In the same way corporate America uses algorithms to predict what consumers are most likely to buy or what ads they might click, the researchers analyzed two decades of data on Pakistani terrorist group Lashkar-e-Taiba. They were looking for patterns around attacks, including the 2008 shootings and bombings in Mumbai that some compare to the Sept. 11 attacks in the U.S.

The study found that the most effective means of thwarting such violence include stirring dissension within the terrorist group, promoting government crackdowns on its activity and thwarting recruitment efforts — not arresting or attacking the group’s leaders.

The research has implications for current counterterrorism efforts, its authors say, and could give insight into other terror networks and how to best prevent future attacks.

Pres Hadi on US drones: more precise than the Yemeni Air Force

Filed under: Counter-terror, Sana'a, Saudi Arabia, Yemen — by Jane Novak at 5:04 pm on Saturday, September 29, 2012

Drone strikes are an improvement from aging and imprecise Soviet aircraft in the Yemeni air force, said Hadi, and that’s indisputable. (Why Saleh poured millions on the decrepit MIGs is another story.) Hadi, like Obama, personally approves all strikes in advance.

President Hadi was the only foreign leader that Obama actually had a meeting with, and the US considers him much more reliable than Saleh, not a high threshold to beat. Hadi said there are more controls that should reduce or hopefully eliminate errors and civilian casualties which are the primary concern among Yemenis and others. With 33 airstrikes this year, and 10 last year, the ratio of the death of innocents has dropped substantially, if we use the US metric that every male over 16 killed in a drone strike is assumed a terrorist and legitimate target.

Those in Yemen like HOOD who continually decry a loss of Yemeni sovereignty over its airspace should be reassured, but probably won’t be, by Hadi’s comments that he retains control. Those who see the air strikes as the harbinger of an impending US invasion are disconnected from reality and/or engaging in incitement and wouldn’t be swayed by any facts or adjustments to the program. The Houthis consider the Youtube trailer for the 2002 movie Rules of Engagement to be an CIA blueprint of some sort, really. Its a phrase to be avoided.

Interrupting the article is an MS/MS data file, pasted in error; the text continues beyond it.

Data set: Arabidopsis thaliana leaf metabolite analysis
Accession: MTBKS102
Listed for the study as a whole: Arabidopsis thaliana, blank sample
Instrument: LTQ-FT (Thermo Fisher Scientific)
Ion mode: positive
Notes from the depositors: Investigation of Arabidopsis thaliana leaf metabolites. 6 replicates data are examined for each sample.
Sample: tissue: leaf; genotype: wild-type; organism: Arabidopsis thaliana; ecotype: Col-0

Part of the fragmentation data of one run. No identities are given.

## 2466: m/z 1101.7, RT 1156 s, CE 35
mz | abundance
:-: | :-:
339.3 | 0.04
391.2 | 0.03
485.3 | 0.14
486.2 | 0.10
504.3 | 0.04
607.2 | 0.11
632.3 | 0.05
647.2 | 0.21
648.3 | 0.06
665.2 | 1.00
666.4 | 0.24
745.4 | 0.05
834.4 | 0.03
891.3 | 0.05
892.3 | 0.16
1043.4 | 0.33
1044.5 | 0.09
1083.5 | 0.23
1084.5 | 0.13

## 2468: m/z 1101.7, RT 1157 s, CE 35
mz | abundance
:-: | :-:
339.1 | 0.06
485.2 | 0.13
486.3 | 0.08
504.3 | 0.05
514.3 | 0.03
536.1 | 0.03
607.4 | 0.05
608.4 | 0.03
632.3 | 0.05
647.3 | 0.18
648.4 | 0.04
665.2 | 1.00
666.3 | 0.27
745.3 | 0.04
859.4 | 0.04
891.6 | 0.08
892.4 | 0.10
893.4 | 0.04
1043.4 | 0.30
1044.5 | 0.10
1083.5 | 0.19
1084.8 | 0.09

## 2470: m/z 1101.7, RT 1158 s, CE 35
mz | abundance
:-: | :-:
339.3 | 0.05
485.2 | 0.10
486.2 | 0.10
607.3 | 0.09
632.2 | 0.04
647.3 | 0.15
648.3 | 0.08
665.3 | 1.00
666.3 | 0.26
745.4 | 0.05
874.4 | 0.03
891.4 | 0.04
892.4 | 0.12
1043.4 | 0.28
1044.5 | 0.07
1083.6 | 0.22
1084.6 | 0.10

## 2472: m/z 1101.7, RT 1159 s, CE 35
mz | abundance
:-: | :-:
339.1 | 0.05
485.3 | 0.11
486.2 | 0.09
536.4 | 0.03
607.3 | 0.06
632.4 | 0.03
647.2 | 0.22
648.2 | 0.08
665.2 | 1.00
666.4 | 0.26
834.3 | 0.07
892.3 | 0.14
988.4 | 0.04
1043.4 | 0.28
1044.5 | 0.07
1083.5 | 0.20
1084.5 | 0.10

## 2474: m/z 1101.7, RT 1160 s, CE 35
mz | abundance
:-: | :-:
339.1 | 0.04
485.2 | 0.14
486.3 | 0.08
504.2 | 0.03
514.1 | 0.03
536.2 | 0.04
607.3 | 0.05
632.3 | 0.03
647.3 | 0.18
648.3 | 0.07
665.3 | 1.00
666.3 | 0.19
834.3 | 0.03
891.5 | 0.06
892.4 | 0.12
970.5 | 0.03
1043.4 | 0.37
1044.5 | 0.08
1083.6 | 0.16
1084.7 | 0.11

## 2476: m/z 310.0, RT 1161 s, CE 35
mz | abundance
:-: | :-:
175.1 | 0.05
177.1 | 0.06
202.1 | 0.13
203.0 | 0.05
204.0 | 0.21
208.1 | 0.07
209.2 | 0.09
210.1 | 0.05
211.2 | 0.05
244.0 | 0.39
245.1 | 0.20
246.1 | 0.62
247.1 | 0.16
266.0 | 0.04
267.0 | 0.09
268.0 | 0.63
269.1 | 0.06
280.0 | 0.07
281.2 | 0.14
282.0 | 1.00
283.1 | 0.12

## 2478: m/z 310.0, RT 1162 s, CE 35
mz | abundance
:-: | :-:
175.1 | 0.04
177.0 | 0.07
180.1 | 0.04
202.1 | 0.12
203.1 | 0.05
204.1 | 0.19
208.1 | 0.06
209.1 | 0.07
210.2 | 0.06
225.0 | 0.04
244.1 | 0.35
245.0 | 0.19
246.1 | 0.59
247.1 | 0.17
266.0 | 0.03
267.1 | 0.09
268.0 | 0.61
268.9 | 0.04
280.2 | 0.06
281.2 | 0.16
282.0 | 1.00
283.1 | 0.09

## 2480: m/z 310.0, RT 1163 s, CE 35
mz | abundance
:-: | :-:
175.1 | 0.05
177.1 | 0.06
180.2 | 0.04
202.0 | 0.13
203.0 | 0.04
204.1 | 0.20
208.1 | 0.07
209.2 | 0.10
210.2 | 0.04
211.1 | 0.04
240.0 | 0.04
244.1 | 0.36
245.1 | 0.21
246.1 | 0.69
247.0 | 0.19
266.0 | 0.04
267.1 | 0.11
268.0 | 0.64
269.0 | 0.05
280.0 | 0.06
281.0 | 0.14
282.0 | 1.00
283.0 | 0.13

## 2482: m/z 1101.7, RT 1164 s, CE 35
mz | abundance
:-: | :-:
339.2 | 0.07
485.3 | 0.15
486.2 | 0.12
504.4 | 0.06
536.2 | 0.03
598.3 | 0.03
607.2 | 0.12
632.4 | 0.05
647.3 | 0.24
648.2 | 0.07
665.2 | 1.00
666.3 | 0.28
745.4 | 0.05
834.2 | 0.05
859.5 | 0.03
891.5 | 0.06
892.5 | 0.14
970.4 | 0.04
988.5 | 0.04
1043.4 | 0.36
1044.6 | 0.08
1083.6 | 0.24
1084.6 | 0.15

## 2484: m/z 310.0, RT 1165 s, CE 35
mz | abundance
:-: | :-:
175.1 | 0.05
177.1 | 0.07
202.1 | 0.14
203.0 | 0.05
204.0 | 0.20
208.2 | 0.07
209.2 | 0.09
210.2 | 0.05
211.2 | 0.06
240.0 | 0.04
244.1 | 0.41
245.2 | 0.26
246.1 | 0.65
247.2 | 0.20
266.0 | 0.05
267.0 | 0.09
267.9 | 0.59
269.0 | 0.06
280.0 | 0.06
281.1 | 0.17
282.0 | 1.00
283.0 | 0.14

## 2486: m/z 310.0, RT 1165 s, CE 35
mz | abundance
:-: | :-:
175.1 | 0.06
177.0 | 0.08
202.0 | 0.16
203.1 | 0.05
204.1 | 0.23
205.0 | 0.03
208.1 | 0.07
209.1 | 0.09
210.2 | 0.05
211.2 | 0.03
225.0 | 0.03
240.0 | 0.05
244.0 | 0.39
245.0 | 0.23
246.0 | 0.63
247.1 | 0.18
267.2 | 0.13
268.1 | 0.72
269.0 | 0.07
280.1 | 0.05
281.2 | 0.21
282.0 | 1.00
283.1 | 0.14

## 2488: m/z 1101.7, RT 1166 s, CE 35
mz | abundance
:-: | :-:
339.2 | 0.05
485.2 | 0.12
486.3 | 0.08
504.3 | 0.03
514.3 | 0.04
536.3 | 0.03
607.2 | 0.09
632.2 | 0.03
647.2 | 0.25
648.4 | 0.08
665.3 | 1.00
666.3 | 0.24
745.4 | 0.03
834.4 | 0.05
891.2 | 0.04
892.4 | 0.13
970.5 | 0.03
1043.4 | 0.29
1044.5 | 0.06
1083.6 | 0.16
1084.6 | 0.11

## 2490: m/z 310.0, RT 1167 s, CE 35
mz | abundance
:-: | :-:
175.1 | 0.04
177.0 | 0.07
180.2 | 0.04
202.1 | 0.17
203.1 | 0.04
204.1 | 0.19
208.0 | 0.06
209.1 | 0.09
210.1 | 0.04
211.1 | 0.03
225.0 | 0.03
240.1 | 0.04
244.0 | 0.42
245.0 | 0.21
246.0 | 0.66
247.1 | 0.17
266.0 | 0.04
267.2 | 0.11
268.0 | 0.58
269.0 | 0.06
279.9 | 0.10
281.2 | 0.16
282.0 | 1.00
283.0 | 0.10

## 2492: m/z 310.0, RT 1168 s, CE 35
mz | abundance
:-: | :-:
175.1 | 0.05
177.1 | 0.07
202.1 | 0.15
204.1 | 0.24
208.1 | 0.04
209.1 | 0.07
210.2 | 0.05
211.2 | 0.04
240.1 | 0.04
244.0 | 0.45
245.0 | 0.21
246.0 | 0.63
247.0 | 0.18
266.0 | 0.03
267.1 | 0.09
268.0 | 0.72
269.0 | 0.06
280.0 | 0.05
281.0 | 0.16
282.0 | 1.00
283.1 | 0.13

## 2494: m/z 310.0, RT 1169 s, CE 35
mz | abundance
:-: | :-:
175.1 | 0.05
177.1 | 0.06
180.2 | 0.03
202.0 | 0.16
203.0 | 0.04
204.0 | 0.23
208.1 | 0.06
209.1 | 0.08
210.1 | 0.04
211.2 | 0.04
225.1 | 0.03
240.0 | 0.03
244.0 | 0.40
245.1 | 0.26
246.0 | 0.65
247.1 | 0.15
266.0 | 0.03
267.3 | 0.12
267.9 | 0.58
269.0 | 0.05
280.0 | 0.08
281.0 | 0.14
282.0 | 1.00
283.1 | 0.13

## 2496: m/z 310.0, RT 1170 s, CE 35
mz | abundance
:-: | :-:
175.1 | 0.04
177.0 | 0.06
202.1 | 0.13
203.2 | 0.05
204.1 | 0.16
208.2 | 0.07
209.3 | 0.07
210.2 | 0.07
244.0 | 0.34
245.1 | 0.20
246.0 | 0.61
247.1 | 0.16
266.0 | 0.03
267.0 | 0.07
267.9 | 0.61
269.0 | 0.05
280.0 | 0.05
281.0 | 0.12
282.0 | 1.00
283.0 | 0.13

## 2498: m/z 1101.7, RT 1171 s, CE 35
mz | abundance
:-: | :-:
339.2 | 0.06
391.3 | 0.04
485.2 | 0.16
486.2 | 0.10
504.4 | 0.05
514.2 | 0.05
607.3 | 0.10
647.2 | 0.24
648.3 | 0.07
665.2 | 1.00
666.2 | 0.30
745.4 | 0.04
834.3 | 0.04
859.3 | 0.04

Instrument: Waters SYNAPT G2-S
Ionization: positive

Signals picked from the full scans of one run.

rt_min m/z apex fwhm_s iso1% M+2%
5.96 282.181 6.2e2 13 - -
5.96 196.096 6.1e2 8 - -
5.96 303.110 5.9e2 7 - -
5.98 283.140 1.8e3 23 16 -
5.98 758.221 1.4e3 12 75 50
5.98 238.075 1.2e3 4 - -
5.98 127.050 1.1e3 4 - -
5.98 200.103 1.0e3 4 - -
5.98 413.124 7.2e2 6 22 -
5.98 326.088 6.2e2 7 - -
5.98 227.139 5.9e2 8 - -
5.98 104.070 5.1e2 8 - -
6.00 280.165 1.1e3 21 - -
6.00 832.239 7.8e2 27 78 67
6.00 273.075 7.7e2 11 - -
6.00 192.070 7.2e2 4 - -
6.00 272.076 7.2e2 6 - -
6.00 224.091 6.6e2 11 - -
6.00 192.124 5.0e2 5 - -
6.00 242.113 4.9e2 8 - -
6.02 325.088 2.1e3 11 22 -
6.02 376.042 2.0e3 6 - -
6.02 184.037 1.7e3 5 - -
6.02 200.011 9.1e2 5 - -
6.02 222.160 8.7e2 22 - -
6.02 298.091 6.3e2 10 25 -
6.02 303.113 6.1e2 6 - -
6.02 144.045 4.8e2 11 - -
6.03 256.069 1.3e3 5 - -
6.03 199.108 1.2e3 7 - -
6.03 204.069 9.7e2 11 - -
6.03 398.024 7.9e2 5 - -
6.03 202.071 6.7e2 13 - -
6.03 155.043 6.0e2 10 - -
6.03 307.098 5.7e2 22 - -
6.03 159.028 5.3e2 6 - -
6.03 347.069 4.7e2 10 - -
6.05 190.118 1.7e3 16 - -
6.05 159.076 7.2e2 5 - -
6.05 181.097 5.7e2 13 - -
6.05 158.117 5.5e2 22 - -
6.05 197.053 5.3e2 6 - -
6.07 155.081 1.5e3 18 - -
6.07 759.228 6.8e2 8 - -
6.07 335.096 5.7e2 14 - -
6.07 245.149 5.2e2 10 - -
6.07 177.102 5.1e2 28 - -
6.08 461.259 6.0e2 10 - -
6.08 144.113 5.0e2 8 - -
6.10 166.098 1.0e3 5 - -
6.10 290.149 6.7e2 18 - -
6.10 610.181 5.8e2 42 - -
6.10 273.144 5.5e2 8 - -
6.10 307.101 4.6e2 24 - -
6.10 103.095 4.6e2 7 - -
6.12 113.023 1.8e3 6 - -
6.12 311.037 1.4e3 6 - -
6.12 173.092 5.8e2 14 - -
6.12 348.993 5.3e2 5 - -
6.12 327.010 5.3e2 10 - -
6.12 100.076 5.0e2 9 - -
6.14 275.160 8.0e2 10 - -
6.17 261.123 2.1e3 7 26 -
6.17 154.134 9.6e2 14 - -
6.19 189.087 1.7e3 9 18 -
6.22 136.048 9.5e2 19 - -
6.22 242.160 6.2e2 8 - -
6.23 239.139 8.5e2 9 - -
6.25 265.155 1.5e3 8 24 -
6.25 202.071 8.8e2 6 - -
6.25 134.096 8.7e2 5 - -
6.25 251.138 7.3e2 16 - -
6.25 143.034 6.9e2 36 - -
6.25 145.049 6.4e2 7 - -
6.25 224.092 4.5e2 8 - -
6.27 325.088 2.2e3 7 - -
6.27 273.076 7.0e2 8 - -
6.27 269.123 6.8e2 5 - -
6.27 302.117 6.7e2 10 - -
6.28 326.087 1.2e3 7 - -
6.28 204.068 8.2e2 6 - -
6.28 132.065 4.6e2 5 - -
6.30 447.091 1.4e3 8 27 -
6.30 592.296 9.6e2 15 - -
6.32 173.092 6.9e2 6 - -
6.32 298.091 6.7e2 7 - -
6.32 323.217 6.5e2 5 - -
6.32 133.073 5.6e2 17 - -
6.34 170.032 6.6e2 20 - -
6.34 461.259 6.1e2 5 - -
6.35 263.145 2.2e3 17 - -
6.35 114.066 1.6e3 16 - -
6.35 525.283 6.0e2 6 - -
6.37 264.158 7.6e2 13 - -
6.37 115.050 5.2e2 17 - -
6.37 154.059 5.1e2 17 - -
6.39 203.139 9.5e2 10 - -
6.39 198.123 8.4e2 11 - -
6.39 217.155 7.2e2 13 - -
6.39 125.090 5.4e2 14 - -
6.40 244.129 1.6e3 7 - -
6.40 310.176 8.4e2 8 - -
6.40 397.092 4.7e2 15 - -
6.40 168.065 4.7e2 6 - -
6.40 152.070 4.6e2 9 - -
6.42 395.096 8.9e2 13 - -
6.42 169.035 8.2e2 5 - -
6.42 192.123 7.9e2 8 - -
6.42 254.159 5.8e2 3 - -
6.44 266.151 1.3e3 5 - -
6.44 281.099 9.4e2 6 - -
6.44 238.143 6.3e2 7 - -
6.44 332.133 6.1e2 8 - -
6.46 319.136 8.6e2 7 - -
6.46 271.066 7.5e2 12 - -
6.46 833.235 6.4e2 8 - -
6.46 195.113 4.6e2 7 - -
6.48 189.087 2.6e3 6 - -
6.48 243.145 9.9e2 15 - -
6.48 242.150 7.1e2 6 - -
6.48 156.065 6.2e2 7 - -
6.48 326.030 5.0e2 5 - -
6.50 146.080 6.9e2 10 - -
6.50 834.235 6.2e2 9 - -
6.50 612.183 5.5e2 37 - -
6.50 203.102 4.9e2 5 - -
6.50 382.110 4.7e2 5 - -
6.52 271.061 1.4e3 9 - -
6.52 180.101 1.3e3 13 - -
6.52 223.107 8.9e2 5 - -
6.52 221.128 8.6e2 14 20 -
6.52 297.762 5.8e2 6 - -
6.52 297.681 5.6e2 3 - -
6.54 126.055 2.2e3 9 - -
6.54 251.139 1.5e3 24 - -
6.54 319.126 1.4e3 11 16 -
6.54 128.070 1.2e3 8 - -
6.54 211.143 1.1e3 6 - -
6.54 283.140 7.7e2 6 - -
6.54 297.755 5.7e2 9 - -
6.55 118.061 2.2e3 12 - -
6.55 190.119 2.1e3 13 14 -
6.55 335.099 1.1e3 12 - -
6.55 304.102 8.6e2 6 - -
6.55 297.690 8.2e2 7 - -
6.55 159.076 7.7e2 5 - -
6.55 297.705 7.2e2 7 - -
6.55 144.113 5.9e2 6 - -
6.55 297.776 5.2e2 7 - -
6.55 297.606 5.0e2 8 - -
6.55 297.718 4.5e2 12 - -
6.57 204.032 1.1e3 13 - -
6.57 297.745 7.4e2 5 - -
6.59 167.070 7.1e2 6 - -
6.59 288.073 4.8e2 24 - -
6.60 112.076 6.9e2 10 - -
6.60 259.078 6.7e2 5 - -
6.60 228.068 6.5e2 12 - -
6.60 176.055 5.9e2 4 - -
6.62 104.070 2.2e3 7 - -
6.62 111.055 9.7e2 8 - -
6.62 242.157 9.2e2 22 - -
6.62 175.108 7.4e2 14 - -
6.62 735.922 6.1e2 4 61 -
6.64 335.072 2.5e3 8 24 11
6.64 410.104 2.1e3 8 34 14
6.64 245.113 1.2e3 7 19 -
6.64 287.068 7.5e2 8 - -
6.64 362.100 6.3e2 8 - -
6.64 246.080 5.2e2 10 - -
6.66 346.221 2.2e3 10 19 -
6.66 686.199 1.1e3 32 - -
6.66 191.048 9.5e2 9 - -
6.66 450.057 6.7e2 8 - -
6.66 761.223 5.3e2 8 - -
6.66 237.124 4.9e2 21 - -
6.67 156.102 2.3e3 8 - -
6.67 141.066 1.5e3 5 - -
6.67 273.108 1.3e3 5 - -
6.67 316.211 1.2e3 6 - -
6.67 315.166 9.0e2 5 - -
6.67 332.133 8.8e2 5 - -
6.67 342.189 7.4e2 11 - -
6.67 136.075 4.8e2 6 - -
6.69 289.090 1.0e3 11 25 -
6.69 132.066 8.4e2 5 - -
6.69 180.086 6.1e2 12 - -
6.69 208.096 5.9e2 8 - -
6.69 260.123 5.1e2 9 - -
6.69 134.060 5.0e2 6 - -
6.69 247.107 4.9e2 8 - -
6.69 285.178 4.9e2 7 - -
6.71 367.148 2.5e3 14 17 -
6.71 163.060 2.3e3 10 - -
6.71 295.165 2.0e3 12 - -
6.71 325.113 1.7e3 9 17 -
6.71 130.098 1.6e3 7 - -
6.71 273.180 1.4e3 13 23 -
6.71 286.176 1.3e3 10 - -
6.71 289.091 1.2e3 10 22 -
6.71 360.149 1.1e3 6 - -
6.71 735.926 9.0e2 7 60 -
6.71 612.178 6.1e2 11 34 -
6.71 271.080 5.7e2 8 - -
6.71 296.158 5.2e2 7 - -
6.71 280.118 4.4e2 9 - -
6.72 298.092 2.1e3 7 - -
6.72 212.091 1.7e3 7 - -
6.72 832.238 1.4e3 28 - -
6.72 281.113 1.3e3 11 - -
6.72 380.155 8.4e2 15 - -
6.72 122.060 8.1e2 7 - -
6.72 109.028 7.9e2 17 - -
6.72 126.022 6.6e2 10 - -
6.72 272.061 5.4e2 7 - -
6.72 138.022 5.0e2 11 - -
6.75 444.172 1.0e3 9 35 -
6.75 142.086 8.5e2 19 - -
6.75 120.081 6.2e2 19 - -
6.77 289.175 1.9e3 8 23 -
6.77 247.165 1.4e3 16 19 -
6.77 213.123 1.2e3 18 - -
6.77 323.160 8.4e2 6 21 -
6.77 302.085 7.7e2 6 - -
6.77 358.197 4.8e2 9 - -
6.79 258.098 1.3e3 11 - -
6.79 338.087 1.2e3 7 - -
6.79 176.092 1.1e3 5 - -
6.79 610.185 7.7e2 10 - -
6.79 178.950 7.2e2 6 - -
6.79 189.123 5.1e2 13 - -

NYT: President Abdu Rabbu Mansour Hadi, elected in a one-candidate election in February, said at the Woodrow Wilson International Center for Scholars that the precision afforded by drones gave them a marked advantage over the aging Soviet aircraft in the Yemeni Air Force.

“They pinpoint the target and have zero margin of error, if you know what target you’re aiming at,” said Mr. Hadi, a former army officer and the successor to Ali Abdullah Saleh, who stepped down after protests against his three-decade rule.

The United States “helped with their drones because the Yemeni Air Force cannot carry out missions at night,” he said. “The electronic brain’s precision is unmatched by the human brain.” —

On Tuesday, President Obama underscored America’s gratitude to Mr. Hadi by dropping by as the Yemeni president met in New York with John O. Brennan, Mr. Obama’s counterterrorism adviser. While Mr. Obama spoke briefly with several heads of state at a reception during the United Nations General Assembly meeting, Mr. Hadi was the only one singled out for a meeting.